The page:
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Re: chown problem

From: Bob Proulx
Subject: Re: chown problem
Date: Thu, 5 Apr 2001 01:42:57 -0600

> From HP-UX unix system I am used to, that I can donate a file to another

It used to be that other systems allowed that too.  I think HP-UX is
one of the last that still allow that by default.  And HP-UX can
optionally be configured to behave "normally" with /etc/privgroup to
disallow chown like other modern operating systems.  So it is still
possible for the sysadmin to fix this.  IMNHO it should come that way
by default, the other way around, instead of the way it does.  That is
the way I configure my HP-UX systems and I recommend it.

> user. That file is then out of my control of course. That makes sense,
> when I want to share a file with someone privately and both can work on
> it. I link it hard and give the "copy" away.

Hard links all point to the same actual file and a single file can
only have one owner.  If you change it or the mode then all links to
it will reflect that change.

> When I call chown as normal user, I get the error message that this
> operation is not allowed. It only works as user root.

That is the modern policy.  Allowing chown by anyone is the old System
V way of thinking from when everyone was experts, were completely
friendly and had superuser on the system anyway so why not?

> I think that chown is not working correctly. It should be that way, that
> user root can change the owner ships of files with out limitation as it is
> now and users should be able to give files to others away only.

Actually, the GNU chown command does not know if this is the policy of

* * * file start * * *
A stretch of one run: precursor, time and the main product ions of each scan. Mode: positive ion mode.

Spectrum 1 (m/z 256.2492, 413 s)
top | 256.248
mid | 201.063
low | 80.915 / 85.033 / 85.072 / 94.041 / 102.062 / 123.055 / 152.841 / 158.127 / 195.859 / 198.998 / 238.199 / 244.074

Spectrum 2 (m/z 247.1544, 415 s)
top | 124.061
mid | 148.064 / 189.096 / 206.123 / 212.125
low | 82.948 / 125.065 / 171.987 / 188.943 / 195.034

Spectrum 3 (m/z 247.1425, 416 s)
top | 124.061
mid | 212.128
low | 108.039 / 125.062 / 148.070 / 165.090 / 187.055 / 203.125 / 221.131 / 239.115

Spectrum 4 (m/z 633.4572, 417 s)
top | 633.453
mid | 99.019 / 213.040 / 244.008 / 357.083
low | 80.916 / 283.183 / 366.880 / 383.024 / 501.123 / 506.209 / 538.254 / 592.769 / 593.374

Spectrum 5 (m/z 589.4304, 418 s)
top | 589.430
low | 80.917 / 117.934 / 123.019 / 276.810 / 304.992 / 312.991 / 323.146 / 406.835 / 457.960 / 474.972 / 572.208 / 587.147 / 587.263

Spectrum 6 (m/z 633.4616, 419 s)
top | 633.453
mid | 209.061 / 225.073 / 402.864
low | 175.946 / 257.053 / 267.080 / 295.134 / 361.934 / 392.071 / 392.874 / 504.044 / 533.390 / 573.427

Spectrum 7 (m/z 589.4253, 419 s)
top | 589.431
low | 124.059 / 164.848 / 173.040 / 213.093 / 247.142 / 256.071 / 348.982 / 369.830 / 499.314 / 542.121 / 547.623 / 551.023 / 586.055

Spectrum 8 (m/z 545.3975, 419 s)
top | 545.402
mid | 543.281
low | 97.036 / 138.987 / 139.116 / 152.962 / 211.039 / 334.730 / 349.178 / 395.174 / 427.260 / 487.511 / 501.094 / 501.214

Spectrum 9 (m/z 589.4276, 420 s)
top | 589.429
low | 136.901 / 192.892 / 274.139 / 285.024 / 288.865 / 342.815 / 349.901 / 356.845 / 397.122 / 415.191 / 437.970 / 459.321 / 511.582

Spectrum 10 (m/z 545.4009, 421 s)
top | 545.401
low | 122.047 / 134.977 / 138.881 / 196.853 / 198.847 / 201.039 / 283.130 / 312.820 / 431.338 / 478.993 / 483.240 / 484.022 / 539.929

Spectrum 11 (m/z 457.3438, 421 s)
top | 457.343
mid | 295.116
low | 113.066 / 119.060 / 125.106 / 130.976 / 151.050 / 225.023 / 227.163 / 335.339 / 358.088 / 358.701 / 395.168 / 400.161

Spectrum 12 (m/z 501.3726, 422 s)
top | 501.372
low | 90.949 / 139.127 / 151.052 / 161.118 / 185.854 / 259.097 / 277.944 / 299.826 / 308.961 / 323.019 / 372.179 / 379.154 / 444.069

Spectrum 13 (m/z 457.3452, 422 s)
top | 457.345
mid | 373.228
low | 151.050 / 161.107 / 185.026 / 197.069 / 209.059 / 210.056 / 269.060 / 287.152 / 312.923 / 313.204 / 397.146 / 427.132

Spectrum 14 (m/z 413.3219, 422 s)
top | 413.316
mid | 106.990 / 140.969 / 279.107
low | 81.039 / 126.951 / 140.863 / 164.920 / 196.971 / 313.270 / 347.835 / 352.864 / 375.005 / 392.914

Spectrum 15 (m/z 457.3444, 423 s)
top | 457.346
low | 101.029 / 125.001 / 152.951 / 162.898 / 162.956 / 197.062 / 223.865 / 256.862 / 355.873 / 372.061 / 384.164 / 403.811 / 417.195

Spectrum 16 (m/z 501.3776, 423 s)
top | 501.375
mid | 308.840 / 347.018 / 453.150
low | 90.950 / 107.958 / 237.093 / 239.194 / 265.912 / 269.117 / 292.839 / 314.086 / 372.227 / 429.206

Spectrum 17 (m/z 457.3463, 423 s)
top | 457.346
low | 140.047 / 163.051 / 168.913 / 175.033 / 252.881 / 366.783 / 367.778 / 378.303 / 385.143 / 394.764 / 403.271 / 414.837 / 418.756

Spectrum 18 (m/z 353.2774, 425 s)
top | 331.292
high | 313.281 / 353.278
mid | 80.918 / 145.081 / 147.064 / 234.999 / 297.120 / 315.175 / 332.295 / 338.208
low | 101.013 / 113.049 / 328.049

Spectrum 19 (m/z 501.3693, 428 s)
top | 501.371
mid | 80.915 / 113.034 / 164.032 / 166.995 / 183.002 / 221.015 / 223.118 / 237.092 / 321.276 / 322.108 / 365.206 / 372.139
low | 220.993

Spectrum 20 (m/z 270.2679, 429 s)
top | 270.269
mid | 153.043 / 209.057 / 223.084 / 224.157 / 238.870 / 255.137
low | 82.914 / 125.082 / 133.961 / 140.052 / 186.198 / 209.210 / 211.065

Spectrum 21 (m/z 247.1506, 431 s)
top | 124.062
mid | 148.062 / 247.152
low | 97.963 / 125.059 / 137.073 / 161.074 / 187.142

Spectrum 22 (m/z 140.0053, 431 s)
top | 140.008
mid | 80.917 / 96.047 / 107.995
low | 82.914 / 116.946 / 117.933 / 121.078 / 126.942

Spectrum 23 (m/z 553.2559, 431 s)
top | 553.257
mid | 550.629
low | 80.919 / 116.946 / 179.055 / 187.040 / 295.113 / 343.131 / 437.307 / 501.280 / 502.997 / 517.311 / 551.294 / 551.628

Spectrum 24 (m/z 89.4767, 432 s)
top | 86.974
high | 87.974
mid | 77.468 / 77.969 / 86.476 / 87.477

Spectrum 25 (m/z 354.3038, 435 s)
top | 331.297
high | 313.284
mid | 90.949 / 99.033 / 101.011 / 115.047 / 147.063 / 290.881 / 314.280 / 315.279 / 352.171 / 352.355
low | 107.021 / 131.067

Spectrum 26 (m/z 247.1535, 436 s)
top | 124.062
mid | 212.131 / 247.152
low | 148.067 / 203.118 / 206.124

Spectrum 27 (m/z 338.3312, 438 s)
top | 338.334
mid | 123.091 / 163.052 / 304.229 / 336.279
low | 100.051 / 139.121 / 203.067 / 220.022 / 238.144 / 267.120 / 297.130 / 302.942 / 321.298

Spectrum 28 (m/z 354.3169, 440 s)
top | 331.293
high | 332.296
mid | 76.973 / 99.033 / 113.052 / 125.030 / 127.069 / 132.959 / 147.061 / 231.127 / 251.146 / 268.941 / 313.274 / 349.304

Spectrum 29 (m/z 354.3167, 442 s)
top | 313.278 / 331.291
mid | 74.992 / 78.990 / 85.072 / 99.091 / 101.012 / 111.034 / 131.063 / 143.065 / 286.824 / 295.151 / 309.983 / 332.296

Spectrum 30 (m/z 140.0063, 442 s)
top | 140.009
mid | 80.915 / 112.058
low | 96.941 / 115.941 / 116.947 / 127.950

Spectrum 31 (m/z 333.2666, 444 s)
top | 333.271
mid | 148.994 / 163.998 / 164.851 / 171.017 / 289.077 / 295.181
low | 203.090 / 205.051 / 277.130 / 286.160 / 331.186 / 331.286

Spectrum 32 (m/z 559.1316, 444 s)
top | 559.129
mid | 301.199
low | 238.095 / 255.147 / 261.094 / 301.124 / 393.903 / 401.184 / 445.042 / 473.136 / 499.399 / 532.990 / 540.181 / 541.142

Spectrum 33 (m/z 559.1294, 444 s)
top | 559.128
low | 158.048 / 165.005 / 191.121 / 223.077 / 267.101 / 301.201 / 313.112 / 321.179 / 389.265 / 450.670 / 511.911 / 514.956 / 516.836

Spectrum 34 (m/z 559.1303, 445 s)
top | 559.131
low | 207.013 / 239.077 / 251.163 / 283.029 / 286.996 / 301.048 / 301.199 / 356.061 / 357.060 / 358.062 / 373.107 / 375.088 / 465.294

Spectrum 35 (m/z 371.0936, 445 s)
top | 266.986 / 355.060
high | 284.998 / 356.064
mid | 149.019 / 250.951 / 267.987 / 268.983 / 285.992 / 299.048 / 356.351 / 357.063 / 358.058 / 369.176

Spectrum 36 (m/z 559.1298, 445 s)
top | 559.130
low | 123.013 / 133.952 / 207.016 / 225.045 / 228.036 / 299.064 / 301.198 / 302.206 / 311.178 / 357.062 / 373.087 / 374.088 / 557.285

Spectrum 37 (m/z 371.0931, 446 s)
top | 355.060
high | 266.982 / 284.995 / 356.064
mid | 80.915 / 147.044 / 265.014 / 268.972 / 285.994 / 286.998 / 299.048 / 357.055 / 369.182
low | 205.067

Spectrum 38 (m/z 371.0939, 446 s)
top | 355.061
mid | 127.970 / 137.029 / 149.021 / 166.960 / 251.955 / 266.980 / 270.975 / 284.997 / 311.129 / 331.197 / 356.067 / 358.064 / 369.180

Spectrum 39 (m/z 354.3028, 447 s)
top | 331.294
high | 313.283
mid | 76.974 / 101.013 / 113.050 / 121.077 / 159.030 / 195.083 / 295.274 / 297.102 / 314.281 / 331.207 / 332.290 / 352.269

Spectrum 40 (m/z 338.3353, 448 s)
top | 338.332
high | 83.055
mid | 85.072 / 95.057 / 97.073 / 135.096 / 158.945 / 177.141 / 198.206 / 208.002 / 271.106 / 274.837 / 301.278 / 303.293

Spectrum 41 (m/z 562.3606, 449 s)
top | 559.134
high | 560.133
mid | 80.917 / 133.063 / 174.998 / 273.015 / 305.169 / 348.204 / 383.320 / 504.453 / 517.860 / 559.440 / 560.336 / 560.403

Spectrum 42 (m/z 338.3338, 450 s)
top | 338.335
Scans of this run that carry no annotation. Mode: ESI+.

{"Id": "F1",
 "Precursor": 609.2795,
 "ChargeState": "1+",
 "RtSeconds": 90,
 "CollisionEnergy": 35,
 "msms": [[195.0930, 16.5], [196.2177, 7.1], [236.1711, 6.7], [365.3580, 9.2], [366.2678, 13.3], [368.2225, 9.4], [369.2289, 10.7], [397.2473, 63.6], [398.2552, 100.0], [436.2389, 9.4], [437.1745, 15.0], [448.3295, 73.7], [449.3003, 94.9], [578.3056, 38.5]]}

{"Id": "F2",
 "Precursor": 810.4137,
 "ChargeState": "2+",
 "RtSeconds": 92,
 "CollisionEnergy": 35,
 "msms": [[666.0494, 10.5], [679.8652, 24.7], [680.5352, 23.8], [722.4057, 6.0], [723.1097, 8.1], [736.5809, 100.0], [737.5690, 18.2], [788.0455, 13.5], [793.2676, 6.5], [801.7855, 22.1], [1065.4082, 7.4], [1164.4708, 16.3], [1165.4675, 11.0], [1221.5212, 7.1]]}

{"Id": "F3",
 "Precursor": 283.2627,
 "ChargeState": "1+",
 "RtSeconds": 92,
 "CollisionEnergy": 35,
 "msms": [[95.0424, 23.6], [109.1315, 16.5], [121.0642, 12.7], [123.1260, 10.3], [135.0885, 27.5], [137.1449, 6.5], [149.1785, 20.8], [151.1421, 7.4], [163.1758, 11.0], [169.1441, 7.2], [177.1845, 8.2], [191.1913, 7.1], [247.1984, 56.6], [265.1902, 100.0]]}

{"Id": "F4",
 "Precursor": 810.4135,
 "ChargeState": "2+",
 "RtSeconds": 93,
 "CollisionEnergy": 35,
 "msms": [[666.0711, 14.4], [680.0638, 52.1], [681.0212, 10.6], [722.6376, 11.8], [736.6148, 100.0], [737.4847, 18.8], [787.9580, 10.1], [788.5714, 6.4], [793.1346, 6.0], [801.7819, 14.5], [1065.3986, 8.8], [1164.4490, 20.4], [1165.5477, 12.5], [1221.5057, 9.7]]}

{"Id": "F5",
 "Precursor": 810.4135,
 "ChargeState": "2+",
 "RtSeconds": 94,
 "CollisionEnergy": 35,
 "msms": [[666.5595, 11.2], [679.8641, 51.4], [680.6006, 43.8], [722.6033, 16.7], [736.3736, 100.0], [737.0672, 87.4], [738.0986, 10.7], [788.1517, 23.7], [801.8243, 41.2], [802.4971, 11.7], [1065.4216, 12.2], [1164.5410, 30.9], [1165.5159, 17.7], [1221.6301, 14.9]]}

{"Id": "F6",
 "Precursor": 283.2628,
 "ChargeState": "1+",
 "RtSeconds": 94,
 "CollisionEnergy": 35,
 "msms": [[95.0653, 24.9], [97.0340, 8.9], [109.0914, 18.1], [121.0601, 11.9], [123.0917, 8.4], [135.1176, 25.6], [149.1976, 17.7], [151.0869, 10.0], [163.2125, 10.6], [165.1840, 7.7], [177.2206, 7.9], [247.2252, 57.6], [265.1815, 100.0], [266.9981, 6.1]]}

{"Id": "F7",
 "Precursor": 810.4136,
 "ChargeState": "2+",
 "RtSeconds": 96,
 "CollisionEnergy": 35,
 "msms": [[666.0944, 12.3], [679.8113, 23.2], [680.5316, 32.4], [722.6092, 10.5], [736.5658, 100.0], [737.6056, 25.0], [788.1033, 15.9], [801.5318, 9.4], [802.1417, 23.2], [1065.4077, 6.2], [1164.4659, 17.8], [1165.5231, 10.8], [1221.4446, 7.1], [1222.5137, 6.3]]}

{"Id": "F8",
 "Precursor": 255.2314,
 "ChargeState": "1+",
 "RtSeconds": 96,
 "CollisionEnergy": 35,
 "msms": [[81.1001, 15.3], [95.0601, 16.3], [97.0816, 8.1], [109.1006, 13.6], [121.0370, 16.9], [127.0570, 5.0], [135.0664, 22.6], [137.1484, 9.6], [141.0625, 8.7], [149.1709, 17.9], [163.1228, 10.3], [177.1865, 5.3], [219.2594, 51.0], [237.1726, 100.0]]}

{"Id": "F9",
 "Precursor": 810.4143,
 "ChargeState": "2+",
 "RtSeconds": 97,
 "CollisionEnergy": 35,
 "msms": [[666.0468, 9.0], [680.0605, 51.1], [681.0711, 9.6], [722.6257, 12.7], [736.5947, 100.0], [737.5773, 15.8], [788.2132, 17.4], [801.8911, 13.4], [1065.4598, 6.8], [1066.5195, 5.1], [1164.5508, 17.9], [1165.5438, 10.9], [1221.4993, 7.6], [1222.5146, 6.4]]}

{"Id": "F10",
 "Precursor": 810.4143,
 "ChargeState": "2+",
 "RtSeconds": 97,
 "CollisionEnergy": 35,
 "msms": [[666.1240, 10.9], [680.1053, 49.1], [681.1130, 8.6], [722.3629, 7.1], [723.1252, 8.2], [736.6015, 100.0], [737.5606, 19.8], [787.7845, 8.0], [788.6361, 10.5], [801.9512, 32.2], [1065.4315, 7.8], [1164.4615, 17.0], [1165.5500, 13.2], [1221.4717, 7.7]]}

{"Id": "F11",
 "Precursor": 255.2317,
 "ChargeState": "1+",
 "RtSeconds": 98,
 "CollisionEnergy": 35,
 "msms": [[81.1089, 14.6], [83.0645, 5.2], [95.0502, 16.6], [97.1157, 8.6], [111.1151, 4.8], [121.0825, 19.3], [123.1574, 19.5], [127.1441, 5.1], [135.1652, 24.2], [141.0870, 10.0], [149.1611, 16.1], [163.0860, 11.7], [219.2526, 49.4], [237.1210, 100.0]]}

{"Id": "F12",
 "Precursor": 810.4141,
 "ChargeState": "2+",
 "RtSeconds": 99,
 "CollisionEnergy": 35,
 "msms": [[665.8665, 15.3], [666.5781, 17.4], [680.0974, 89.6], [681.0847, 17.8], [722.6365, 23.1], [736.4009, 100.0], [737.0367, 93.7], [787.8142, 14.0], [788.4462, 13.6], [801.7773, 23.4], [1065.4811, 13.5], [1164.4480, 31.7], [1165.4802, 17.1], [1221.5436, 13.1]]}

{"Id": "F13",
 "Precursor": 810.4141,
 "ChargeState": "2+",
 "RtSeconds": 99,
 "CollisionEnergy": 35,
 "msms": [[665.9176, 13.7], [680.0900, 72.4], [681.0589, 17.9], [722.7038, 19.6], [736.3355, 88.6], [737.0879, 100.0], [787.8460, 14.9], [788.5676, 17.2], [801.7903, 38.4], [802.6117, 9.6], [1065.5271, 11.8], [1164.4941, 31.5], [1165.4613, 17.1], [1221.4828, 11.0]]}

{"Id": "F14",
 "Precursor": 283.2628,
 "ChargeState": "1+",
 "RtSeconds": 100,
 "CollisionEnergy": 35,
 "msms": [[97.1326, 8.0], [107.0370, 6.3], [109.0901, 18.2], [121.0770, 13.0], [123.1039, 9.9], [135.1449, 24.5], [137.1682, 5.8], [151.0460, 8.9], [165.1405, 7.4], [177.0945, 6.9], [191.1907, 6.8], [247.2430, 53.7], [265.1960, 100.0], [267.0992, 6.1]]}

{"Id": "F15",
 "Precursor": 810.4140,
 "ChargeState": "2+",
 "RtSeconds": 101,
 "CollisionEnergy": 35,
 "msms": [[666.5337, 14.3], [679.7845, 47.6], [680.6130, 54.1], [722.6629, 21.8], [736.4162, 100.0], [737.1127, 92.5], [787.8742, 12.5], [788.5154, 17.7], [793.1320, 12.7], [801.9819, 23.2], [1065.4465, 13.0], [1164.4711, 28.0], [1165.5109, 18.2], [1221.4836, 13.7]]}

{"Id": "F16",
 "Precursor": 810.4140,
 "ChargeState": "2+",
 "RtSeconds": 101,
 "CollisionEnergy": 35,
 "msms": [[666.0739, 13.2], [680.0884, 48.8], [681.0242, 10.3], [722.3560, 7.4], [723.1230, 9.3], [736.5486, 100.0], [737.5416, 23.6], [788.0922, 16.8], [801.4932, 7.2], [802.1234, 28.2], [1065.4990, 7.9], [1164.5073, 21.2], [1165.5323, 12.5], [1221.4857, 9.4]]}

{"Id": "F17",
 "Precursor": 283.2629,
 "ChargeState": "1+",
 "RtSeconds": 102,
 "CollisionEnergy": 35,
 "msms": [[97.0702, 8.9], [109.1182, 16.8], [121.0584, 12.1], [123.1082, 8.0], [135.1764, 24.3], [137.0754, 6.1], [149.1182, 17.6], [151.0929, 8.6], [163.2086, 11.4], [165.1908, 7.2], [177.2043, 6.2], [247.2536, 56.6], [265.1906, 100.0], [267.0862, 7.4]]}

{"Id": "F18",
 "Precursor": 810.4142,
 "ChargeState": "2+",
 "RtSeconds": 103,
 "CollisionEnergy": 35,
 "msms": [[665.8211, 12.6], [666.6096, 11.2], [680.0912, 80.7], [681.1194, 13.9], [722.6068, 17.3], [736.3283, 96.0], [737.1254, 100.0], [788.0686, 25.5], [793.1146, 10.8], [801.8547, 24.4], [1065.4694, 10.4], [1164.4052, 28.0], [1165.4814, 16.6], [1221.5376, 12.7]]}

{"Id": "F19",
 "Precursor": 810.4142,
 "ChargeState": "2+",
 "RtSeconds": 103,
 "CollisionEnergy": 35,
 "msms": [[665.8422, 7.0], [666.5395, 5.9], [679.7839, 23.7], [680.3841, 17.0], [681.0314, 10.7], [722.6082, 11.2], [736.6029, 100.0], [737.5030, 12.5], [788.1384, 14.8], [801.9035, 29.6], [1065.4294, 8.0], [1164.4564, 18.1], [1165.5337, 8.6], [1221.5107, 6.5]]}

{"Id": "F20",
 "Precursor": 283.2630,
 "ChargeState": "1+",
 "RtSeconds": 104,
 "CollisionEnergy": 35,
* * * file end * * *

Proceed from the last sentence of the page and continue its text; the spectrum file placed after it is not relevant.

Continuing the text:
the system or not.  It calls the kernel chown command.  If the OS
allows it then it will change the ownership of the file.  Different
systems handle this differently.  Traditional System V UNIX systems
allow anyone to give a file away to other owners.  On those systems
GNU chown does change the ownership of files.

On most modern systems BSD symantics are followed and only root can
change the ownership of the file.  The problem for documenting this is
that GNU chown does not know which it will be running on.  And in fact
the policy can be different for different users and can change
dynamically as the system runs.  This is really an OS policy decision
and it is hard to track documentation to be different on different

The reason to restrict ownership is mostly threefold.  One is that
people have used this to avoid quota restrictions.  Give the file to
someone (like root) with disk quota to spare.  Two is that you can
deny someone service by using all of their quota.  Give files to a
user until you fill up their quota.  Now they don't even know where
those files are and are denied service.  Three is that a user can
create files that cannot be removed except by the owner and then
change the owner.  That puts them into a state that only the superuser
can fix.  Because of these reasosn and others most systems today have
changed the policy to disallow giving file ownership away.  But it has
not always been that way.

> Suggestions I got from the news group people to use the s-bit are not
> acceptable due to security reasons.

Good thinking.  That would open a HUGE hole.  Besides, it would only
be partially effective anyway.  Setting chown suid would not help tar,
for example, from being able to call chown(2) to give files away when
tarballs are unpacked.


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